In their efforts to express the negation of all current aesthetic and social values, the Dadaists frequently used artistic and literary methods that were deliberately incomprehensible. Their theatrical performances and manifestos were often designed to shock or bewilder, with the aim of startling the public into a reconsideration of accepted aesthetic values. To this end, the Dadaists used novel materials, including discarded objects found in the streets, and new methods, such as allowing chance to determine the elements of their works. The German painter and writer Kurt Schwitters was noted for his collages composed of waste paper and similar materials. French painter Marcel Duchamp exhibited as works of art ordinary commercial products—such as a store-bought bottle rack and a urinal—which he called ready-mades. Although the Dadaists employed revolutionary techniques, their revolt against standards was based on a profound belief, stemming from the romantic tradition, in the essential goodness of humanity when uncorrupted by society.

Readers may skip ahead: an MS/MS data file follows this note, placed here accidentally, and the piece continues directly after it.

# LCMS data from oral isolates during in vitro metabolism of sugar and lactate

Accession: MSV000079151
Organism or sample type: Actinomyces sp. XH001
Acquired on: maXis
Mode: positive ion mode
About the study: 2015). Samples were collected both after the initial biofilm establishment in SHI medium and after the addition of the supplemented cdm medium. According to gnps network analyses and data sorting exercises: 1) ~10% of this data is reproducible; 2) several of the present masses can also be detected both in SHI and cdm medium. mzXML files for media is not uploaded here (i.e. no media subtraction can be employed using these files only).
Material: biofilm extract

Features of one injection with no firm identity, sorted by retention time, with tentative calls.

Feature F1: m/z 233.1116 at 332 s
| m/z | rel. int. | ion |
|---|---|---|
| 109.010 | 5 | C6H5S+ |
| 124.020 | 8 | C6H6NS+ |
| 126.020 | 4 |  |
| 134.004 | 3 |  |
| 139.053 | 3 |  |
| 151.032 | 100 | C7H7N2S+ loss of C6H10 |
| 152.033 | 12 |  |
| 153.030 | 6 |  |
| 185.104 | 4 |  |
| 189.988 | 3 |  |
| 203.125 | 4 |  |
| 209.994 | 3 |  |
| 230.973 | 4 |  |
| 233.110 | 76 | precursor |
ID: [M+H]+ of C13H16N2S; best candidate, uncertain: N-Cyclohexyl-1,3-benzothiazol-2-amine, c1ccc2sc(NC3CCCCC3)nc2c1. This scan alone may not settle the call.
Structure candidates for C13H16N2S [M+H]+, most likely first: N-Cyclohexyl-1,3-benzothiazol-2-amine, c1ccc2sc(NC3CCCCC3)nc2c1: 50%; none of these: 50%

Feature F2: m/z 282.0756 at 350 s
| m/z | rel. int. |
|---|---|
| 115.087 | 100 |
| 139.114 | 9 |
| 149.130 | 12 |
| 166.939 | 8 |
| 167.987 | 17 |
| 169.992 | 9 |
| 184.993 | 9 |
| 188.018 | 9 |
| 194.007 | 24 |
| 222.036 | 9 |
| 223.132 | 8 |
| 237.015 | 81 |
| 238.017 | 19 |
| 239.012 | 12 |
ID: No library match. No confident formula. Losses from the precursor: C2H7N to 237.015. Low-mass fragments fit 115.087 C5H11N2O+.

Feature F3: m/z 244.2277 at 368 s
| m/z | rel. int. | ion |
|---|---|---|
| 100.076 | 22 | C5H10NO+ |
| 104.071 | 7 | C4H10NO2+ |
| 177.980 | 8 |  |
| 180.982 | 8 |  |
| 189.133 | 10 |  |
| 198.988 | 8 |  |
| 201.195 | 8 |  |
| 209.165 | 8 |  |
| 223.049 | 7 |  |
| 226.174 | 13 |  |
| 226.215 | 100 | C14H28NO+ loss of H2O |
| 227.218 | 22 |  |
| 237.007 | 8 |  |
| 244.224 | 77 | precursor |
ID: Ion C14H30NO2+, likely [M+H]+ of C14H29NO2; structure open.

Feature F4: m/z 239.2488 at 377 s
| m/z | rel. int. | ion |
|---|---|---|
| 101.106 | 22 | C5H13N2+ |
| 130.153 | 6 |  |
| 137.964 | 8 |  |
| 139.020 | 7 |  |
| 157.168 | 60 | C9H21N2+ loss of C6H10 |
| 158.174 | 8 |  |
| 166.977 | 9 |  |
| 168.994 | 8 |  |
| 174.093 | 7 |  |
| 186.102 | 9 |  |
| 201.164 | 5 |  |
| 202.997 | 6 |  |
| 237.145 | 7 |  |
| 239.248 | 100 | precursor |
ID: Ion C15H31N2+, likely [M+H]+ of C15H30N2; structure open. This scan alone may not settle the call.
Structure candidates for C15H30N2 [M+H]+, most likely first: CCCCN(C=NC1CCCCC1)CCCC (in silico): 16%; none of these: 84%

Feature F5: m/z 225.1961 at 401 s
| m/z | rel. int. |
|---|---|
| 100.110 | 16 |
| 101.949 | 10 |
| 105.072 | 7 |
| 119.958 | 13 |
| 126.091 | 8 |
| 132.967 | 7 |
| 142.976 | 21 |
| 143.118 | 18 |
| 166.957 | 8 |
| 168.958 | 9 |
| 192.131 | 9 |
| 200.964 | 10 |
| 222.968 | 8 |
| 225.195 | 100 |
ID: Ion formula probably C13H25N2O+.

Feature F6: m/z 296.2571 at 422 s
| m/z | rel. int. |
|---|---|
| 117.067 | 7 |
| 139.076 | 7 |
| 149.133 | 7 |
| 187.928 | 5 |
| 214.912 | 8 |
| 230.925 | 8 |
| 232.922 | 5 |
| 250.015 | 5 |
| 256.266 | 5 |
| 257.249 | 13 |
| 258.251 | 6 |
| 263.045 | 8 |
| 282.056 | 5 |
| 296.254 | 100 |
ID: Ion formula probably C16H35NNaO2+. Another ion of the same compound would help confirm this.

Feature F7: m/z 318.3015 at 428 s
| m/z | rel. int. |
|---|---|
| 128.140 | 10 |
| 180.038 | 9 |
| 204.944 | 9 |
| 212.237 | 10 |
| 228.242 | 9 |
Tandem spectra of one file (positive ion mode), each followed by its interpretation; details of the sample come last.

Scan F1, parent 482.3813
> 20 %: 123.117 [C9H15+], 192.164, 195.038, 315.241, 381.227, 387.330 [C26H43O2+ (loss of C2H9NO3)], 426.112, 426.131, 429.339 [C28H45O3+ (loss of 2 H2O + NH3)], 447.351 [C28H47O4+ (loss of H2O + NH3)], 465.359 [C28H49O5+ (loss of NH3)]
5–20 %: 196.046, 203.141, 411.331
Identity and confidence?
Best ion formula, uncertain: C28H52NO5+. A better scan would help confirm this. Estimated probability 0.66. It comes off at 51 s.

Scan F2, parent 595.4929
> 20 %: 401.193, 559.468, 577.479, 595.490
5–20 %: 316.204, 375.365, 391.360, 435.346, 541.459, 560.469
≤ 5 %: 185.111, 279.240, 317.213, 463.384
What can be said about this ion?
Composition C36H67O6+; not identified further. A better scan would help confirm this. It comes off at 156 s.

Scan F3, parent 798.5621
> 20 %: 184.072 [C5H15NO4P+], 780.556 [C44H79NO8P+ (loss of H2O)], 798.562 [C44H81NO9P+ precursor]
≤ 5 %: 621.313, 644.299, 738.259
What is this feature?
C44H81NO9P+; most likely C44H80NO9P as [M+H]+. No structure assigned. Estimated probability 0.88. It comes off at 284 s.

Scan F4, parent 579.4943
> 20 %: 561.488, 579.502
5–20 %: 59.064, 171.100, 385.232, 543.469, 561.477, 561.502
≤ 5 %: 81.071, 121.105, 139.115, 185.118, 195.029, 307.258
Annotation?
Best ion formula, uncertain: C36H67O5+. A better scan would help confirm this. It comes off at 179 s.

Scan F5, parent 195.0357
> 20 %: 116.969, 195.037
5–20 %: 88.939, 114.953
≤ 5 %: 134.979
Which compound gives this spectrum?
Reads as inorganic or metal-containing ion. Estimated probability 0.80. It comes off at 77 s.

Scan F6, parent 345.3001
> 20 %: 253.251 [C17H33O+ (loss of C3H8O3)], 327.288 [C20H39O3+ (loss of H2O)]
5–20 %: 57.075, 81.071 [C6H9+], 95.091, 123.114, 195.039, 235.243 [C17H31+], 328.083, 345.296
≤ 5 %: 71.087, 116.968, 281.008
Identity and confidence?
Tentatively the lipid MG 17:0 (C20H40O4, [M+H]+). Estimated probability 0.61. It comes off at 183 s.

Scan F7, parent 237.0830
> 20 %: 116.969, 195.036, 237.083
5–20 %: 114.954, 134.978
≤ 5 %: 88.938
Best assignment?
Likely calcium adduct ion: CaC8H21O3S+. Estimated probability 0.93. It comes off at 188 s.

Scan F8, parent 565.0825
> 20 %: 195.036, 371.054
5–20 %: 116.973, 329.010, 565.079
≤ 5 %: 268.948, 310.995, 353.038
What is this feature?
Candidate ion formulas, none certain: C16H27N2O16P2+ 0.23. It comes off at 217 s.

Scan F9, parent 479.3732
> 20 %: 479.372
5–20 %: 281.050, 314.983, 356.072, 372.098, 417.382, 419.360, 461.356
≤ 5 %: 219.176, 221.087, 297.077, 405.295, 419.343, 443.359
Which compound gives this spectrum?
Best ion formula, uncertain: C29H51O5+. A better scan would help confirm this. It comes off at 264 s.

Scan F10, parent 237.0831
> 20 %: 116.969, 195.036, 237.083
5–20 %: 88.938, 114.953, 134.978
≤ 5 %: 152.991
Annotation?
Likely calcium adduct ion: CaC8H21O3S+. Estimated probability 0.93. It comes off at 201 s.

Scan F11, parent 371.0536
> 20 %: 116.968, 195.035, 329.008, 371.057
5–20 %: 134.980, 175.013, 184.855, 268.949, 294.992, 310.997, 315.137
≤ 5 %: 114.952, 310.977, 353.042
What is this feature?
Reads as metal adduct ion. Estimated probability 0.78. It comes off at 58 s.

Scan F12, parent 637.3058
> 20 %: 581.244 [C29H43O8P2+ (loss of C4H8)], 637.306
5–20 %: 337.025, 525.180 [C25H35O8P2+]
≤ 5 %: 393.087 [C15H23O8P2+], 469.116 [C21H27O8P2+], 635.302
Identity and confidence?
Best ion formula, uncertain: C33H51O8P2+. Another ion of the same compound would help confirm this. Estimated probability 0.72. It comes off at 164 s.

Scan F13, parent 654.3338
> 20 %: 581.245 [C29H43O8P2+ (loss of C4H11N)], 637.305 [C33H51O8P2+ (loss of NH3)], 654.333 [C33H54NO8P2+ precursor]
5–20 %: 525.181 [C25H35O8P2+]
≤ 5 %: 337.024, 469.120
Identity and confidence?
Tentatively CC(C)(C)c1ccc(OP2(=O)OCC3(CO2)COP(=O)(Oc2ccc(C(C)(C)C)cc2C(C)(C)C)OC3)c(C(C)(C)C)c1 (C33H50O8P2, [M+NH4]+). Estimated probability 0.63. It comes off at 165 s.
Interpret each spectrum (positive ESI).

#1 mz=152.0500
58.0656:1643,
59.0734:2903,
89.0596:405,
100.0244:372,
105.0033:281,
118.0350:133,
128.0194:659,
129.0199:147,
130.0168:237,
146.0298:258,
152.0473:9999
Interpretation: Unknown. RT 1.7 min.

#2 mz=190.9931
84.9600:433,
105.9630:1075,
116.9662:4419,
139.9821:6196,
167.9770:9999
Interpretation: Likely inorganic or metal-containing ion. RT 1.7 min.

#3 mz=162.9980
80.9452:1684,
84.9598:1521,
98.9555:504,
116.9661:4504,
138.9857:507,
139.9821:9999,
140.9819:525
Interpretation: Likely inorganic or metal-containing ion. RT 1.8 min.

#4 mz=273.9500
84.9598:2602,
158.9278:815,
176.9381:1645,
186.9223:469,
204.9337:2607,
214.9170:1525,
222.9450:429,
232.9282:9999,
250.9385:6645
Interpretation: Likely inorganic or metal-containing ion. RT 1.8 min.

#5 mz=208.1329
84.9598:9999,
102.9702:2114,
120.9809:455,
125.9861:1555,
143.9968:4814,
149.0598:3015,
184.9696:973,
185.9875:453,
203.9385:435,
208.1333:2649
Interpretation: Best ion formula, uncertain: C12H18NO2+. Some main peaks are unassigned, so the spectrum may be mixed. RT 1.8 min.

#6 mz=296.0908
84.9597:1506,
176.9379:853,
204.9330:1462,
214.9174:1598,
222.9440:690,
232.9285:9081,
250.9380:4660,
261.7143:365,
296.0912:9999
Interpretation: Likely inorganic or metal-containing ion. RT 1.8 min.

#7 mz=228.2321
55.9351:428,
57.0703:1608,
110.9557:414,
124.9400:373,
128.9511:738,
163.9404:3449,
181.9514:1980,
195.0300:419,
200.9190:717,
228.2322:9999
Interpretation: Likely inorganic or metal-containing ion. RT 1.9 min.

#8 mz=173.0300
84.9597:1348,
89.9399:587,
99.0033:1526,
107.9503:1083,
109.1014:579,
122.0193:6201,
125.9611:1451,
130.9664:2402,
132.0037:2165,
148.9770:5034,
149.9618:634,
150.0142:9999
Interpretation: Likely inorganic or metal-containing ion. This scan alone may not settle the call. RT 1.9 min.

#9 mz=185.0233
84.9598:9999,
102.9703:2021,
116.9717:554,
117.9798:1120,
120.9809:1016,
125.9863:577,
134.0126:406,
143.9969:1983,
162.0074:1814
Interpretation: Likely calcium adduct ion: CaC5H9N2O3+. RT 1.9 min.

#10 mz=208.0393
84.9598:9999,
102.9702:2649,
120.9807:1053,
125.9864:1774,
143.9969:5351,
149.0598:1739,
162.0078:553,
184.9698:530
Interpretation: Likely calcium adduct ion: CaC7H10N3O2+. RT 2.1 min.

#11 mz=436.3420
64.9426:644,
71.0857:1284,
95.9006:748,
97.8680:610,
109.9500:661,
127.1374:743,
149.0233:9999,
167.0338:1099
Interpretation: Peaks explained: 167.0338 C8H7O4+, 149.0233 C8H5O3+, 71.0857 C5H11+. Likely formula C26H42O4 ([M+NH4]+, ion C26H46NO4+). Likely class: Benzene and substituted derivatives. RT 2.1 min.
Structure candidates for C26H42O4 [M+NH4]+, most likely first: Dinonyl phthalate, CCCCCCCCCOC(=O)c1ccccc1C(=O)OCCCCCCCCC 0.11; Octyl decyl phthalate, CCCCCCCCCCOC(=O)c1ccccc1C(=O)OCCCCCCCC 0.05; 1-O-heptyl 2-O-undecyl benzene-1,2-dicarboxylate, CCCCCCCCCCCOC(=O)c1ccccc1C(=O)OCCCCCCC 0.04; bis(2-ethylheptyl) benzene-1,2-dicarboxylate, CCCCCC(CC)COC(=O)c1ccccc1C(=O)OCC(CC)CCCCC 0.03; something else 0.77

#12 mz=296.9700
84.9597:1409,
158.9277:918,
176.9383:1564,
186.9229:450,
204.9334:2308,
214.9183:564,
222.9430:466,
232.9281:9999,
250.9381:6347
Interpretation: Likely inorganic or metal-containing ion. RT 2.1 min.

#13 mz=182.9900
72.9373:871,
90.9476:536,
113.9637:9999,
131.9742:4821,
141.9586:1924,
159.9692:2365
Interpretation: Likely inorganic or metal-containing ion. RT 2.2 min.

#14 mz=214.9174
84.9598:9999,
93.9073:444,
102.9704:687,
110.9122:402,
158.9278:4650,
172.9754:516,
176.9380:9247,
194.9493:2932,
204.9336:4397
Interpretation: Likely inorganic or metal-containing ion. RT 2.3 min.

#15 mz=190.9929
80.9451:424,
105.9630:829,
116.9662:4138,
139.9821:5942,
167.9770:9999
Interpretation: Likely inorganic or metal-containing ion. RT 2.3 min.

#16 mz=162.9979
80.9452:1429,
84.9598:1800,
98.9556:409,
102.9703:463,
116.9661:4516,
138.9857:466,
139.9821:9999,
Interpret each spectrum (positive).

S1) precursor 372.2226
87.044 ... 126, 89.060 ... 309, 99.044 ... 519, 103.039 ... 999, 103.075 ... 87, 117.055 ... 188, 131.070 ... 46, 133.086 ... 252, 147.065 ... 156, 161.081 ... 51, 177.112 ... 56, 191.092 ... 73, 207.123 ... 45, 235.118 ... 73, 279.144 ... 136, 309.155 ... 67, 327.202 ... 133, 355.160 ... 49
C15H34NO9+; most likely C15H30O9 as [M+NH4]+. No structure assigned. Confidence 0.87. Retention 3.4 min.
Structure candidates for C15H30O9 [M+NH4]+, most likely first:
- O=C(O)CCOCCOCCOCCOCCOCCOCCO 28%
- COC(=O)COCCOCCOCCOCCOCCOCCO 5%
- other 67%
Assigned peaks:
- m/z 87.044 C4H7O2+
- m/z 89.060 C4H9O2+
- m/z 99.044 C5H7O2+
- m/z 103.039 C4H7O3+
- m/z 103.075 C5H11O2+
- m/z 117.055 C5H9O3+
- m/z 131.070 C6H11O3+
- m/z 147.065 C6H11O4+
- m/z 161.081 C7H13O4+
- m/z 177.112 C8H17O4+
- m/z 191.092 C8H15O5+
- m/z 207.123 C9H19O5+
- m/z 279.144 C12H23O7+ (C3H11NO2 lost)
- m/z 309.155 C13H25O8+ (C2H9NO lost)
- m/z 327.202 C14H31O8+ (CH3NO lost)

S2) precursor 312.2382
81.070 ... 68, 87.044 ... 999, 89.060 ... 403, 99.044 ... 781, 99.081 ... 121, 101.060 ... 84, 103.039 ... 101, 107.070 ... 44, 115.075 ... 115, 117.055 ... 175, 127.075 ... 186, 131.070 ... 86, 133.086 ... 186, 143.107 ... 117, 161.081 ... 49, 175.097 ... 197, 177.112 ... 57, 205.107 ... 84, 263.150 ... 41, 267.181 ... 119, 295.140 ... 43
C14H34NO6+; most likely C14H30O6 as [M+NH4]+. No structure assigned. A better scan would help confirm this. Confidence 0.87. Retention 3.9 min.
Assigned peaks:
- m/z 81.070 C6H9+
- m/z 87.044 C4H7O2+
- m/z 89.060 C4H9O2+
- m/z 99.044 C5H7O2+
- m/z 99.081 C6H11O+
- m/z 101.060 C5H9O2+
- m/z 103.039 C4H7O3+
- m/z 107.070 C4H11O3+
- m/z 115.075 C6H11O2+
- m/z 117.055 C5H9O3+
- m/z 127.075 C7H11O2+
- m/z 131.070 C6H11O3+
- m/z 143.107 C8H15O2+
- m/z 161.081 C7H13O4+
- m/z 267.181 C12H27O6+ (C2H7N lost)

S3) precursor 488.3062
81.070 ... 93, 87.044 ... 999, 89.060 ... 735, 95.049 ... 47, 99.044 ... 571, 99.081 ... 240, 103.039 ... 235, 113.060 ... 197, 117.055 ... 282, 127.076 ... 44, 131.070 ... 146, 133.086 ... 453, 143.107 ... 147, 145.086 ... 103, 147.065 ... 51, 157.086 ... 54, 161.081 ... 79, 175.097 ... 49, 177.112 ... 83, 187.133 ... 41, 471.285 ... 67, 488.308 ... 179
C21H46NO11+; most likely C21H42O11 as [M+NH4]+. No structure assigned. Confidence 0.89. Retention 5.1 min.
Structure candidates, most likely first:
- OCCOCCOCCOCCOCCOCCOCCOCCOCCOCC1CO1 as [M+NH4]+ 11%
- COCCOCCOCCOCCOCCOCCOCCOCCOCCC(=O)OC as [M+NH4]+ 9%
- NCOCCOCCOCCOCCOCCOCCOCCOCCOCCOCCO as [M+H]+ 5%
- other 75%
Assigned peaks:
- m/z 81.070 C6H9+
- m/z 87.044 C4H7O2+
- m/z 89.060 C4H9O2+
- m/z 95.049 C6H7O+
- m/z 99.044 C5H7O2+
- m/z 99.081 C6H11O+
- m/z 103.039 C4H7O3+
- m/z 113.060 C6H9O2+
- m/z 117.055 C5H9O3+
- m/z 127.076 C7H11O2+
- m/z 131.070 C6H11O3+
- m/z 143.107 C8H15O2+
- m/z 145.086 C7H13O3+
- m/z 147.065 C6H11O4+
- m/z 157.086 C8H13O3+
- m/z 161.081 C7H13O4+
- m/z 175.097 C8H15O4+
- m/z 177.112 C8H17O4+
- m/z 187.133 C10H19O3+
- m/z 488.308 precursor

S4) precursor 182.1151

Dada as a movement declined in the 1920s, and
some of its practitioners became prominent in other modern-art movements,
notably surrealism. During the mid-1950s an interest in Dada was revived
in New York City among composers, writers, and artists, who produced many
works with Dadaist features.